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Evan Longoria is swinging a different bat this year — literally, too

John Hefti-USA TODAY Sports

Evan Longoria is 35 years old, has not made an All-Star team in more than a decade, has knotted up his cleats for more than 1,700 big-league games and is dealing with both plantar fasciitis and a tight hamstring that had kept him out of the lineup for three games straight entering Monday’s action.

And the veteran with a middling .726 OPS in his three seasons in San Francisco before this year saw a 3-1 fastball from lefty Austin Gomber and stroked it 113.2 mph to left for a two-run double that registered 1.7 mph faster than any ball he has hit since Statcast has been tracking things like that (so, since 2015).

How did a declining and hurting player whose maximum exit velocity was 109.2 mph in 2015 — when he was 29 and in the prime of his career as a Tampa Bay Rays star — reach a level that he did not even realize was within grasp?

“I didn’t think I had 113 in me,” Longoria said Tuesday over Zoom.

Well, perhaps his bat is not declining — even if his literal bat has declined.

He downsized half an inch and half an ounce, switching to a 33-inch, 31-ounce bat regularly for the first time in his career. He had toyed with it last year but never committed, then watched as his new bat sizzled during spring training.

“Just being able to put good swings on the ball, find the barrel and create some bat speed and not feel like I have to really generate a lot extra with having a lighter, smaller bat,” said Longoria, who is having the kind of month that suggests he won’t switch bats again.

His hard-hit percentage — balls struck at 95 mph or better — is at 69.8 percent, which is No. 1 in all of baseball. The rest of the top six: Giancarlo Stanton, Byron Buxton, Toronto’s Rowdy Tellez, Pete Alonso and Ronald Acuna Jr.

For the more traditional, he is batting .316 with a .418 on-base percentage with four home runs in 67 plate appearances. He is doing it with a different bat, and he is doing it against pitchers from the opposing side.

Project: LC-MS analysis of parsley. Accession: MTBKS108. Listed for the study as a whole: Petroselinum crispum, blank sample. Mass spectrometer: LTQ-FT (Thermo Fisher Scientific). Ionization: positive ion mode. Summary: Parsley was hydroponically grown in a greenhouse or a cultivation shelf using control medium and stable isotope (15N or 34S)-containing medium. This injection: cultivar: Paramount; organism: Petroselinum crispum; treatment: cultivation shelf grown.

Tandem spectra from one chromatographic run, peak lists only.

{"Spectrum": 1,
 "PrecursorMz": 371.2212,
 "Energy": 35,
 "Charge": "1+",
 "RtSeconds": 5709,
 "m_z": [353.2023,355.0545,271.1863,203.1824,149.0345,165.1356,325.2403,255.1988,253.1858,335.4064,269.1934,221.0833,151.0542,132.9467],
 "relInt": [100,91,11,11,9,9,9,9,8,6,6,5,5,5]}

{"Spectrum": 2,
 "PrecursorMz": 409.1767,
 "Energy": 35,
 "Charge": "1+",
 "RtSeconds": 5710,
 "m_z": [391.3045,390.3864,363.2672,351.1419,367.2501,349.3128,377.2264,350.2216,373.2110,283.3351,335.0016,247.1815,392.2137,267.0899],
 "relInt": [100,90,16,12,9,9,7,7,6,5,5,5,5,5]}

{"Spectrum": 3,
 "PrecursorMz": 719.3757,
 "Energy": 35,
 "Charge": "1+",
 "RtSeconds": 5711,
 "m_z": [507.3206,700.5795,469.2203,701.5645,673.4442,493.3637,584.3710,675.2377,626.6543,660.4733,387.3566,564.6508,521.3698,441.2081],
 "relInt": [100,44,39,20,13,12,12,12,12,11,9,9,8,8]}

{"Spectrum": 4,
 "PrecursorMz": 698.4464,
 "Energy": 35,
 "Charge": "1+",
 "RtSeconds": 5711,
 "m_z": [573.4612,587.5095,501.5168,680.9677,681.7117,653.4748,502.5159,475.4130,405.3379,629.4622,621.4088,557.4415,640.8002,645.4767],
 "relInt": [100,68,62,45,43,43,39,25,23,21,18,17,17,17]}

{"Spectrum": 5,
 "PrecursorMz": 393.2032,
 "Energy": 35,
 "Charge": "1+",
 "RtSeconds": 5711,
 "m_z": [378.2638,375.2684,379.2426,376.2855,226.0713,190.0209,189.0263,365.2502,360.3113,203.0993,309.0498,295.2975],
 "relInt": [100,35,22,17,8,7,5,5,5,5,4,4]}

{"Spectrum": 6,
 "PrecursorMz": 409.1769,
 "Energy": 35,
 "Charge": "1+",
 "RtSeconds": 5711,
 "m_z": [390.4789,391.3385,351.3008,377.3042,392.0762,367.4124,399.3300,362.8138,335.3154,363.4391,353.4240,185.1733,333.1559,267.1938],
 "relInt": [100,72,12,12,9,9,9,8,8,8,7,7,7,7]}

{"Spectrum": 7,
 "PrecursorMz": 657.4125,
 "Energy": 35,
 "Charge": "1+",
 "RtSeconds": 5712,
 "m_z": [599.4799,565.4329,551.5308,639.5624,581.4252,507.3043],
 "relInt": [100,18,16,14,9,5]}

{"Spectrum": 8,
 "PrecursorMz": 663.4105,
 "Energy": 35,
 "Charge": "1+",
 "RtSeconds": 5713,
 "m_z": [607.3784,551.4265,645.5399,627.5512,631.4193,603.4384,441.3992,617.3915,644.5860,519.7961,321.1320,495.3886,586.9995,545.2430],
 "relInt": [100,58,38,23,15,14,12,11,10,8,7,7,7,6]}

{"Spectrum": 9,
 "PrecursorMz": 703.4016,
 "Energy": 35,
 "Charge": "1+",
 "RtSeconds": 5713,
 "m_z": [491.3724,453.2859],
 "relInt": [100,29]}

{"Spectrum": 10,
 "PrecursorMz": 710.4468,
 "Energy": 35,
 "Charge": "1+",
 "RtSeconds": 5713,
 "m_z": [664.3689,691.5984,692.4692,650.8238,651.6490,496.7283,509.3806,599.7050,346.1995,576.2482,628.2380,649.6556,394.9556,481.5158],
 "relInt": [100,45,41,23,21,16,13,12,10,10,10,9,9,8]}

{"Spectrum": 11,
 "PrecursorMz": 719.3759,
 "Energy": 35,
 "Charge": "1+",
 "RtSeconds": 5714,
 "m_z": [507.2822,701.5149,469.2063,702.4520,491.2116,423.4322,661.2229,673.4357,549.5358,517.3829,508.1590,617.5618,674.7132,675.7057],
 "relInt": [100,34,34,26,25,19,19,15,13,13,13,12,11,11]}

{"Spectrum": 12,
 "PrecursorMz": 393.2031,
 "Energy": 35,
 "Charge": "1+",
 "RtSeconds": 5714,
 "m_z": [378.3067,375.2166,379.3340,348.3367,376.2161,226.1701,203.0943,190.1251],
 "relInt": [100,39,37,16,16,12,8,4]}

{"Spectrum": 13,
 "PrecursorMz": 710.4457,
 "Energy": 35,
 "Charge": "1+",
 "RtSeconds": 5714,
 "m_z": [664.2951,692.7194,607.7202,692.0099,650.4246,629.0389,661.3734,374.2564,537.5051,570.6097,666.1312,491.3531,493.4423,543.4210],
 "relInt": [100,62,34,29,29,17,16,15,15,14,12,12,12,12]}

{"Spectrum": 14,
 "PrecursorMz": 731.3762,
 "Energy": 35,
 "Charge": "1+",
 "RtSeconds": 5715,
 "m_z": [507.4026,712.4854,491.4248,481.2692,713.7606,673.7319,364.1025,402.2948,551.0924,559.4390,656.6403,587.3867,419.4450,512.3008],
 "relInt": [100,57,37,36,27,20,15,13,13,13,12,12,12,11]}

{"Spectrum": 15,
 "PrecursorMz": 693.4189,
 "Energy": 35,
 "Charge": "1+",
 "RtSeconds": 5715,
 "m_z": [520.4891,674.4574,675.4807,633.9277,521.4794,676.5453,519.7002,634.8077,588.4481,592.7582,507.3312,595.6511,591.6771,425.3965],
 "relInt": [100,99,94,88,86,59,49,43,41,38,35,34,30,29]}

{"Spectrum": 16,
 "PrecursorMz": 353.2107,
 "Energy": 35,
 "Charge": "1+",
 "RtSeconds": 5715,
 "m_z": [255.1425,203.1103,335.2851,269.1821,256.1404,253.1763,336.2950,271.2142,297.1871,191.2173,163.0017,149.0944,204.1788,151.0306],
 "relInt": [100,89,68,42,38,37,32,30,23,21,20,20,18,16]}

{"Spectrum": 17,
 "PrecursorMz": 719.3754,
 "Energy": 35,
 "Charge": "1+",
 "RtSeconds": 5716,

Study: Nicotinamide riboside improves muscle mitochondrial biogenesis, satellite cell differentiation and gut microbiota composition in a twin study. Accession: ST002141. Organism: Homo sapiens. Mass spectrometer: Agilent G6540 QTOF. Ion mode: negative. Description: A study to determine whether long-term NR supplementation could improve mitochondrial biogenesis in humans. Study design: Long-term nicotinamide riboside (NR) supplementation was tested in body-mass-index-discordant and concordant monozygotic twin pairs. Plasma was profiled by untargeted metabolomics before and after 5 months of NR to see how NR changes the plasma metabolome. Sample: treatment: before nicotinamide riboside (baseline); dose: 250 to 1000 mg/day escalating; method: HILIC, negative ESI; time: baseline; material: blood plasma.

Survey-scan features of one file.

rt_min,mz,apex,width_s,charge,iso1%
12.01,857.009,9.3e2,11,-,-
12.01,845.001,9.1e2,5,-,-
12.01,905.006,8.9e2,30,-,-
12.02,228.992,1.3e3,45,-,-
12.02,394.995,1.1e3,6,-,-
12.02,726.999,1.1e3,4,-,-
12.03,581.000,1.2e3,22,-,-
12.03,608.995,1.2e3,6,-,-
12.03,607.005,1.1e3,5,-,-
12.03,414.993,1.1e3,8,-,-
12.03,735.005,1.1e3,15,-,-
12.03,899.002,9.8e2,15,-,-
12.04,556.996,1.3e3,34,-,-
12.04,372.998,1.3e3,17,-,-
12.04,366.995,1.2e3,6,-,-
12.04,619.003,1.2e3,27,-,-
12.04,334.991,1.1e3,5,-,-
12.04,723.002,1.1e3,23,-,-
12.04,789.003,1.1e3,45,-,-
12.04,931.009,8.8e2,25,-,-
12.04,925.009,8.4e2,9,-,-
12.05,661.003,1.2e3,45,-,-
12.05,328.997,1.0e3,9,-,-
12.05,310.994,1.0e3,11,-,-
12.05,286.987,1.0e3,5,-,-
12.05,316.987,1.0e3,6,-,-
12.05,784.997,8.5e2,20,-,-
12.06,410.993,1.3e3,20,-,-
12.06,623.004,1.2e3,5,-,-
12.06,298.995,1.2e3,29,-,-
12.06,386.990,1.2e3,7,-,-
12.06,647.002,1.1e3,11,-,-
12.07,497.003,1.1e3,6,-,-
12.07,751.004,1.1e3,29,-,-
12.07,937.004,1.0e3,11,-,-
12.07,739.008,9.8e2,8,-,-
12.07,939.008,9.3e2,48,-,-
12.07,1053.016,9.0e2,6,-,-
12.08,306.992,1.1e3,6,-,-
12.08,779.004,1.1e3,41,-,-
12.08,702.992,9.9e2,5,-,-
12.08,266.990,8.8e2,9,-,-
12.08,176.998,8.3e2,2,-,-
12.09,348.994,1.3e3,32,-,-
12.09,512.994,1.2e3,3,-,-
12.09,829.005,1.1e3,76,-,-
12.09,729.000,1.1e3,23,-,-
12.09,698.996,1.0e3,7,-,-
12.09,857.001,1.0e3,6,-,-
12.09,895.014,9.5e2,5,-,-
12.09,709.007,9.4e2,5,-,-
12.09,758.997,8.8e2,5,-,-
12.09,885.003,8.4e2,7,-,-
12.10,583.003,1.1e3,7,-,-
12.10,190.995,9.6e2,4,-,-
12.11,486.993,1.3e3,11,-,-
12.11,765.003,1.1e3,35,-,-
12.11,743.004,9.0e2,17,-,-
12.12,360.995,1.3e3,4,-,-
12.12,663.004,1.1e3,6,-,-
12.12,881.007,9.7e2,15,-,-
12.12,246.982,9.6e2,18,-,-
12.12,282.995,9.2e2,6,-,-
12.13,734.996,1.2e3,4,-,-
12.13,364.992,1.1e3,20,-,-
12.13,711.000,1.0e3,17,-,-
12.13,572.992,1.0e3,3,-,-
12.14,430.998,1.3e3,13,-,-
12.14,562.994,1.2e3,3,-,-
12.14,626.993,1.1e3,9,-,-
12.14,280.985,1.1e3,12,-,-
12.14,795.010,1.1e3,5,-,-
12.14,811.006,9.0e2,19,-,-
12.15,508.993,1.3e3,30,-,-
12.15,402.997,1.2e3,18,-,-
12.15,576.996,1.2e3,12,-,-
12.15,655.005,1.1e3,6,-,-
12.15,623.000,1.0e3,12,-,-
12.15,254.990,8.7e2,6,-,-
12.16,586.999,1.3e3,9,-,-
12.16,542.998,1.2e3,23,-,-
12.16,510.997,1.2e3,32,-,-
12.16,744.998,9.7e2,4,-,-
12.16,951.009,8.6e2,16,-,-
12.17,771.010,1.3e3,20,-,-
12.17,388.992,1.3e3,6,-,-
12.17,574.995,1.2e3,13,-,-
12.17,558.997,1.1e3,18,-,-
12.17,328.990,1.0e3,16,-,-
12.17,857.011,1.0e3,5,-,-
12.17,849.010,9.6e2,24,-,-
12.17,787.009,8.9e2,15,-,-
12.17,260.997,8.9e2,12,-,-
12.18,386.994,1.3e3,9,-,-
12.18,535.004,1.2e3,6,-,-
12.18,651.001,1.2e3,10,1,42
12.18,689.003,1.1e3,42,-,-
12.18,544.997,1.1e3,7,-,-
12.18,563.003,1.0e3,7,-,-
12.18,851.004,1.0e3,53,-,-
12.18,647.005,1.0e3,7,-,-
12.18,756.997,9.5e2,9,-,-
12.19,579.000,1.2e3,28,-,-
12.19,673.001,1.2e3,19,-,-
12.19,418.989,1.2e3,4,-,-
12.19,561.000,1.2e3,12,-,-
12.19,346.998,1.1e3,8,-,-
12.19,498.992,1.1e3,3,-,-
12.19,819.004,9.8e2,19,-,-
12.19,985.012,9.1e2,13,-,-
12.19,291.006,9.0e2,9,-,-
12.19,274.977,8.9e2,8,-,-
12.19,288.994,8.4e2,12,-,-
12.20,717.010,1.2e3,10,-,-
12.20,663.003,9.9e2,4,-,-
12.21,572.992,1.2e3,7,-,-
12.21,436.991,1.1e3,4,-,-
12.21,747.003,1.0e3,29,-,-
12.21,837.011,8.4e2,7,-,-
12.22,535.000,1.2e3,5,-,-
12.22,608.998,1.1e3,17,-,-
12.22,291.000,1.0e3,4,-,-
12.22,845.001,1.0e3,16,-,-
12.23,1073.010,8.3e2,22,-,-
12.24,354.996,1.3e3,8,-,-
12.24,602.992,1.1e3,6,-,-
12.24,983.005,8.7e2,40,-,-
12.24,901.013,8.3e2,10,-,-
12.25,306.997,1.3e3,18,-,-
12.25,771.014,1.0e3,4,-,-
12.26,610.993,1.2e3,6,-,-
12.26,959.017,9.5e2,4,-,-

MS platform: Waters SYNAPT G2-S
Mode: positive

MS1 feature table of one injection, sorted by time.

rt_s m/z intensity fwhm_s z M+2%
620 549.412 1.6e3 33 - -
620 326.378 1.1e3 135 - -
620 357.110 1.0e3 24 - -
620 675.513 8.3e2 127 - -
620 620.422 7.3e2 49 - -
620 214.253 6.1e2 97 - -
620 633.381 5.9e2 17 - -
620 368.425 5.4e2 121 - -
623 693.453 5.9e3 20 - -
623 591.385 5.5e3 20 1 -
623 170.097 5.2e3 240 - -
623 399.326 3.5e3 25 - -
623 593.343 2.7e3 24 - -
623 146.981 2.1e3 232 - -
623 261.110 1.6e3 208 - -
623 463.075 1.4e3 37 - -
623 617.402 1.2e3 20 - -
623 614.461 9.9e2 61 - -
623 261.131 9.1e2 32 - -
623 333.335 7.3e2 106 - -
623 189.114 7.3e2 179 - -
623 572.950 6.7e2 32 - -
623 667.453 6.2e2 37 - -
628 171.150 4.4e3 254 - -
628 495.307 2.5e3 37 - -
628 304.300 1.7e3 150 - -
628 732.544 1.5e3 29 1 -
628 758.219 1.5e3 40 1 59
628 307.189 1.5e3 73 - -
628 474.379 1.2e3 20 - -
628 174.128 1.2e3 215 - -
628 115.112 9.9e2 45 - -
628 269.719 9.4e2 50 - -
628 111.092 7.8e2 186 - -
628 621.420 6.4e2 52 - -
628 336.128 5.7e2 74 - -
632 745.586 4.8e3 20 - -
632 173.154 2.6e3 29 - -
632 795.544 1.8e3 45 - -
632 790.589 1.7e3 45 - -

The reason he was shoehorned into the Giants’ lineup Monday, despite being banged up, entailed their facing Gomber, a lefty, and Longoria has more destroyed than merely hurt opposing southpaws. All of his homers are against lefties, and his OPS is a ludicrous 2.026. He has stepped up to bat 26 times against a lefty made eight outs.

He stroked a single and double, then got a break as the Giants pulled away and the Rockies pulled their lefty, and so Jason Vosler pinch-ran for Longoria.

“I think it just goes back to mechanically being in a really good spot — not having to feel like I’ve got to cheat to certain pitches,” Longoria said, trying to explain why he’s hit lefties so well. “Sometimes when you get worried about mechanics, you’re less external and you’re not thinking about the things that you really should be thinking about, whether it’s the timing or the release point or the pitch that’s coming and just kind of competing.”

He has not had to tweak or search for his swing like he has in past years, which has resulted in a more consistent stroke that is spraying the ball everywhere. Last year he pulled 45.2 percent of the balls he hit; this year the number is down to 32.6 percent, which have included a few opposite-field homers.

And yet, it is possible he is being overlooked. After all, Buster Posey is batting .351 and making his own (very early) case for Comeback Player of the Year. If 2020 were the season of Brandon Belt and Brandon Crawford later-career resurgences, maybe another duo will be the story of 2021.

He won’t be overlooked on the exit-velocity leaderboard that the Giants keep in their clubhouse, which now shows he has the hardest-hit ball of their season. It does not mean a ton to him — although there has been an extra focus ever since Logan Webb’s 109.3-mph triple made its way onto the board — but does show that what he feels mechanically, how he is swinging the bat and the work he has put in have made a tangible difference. He tweaked something late in his career and maybe a corner has been turned.

“I guess it’s a good teaching moment for kids out there,” he said.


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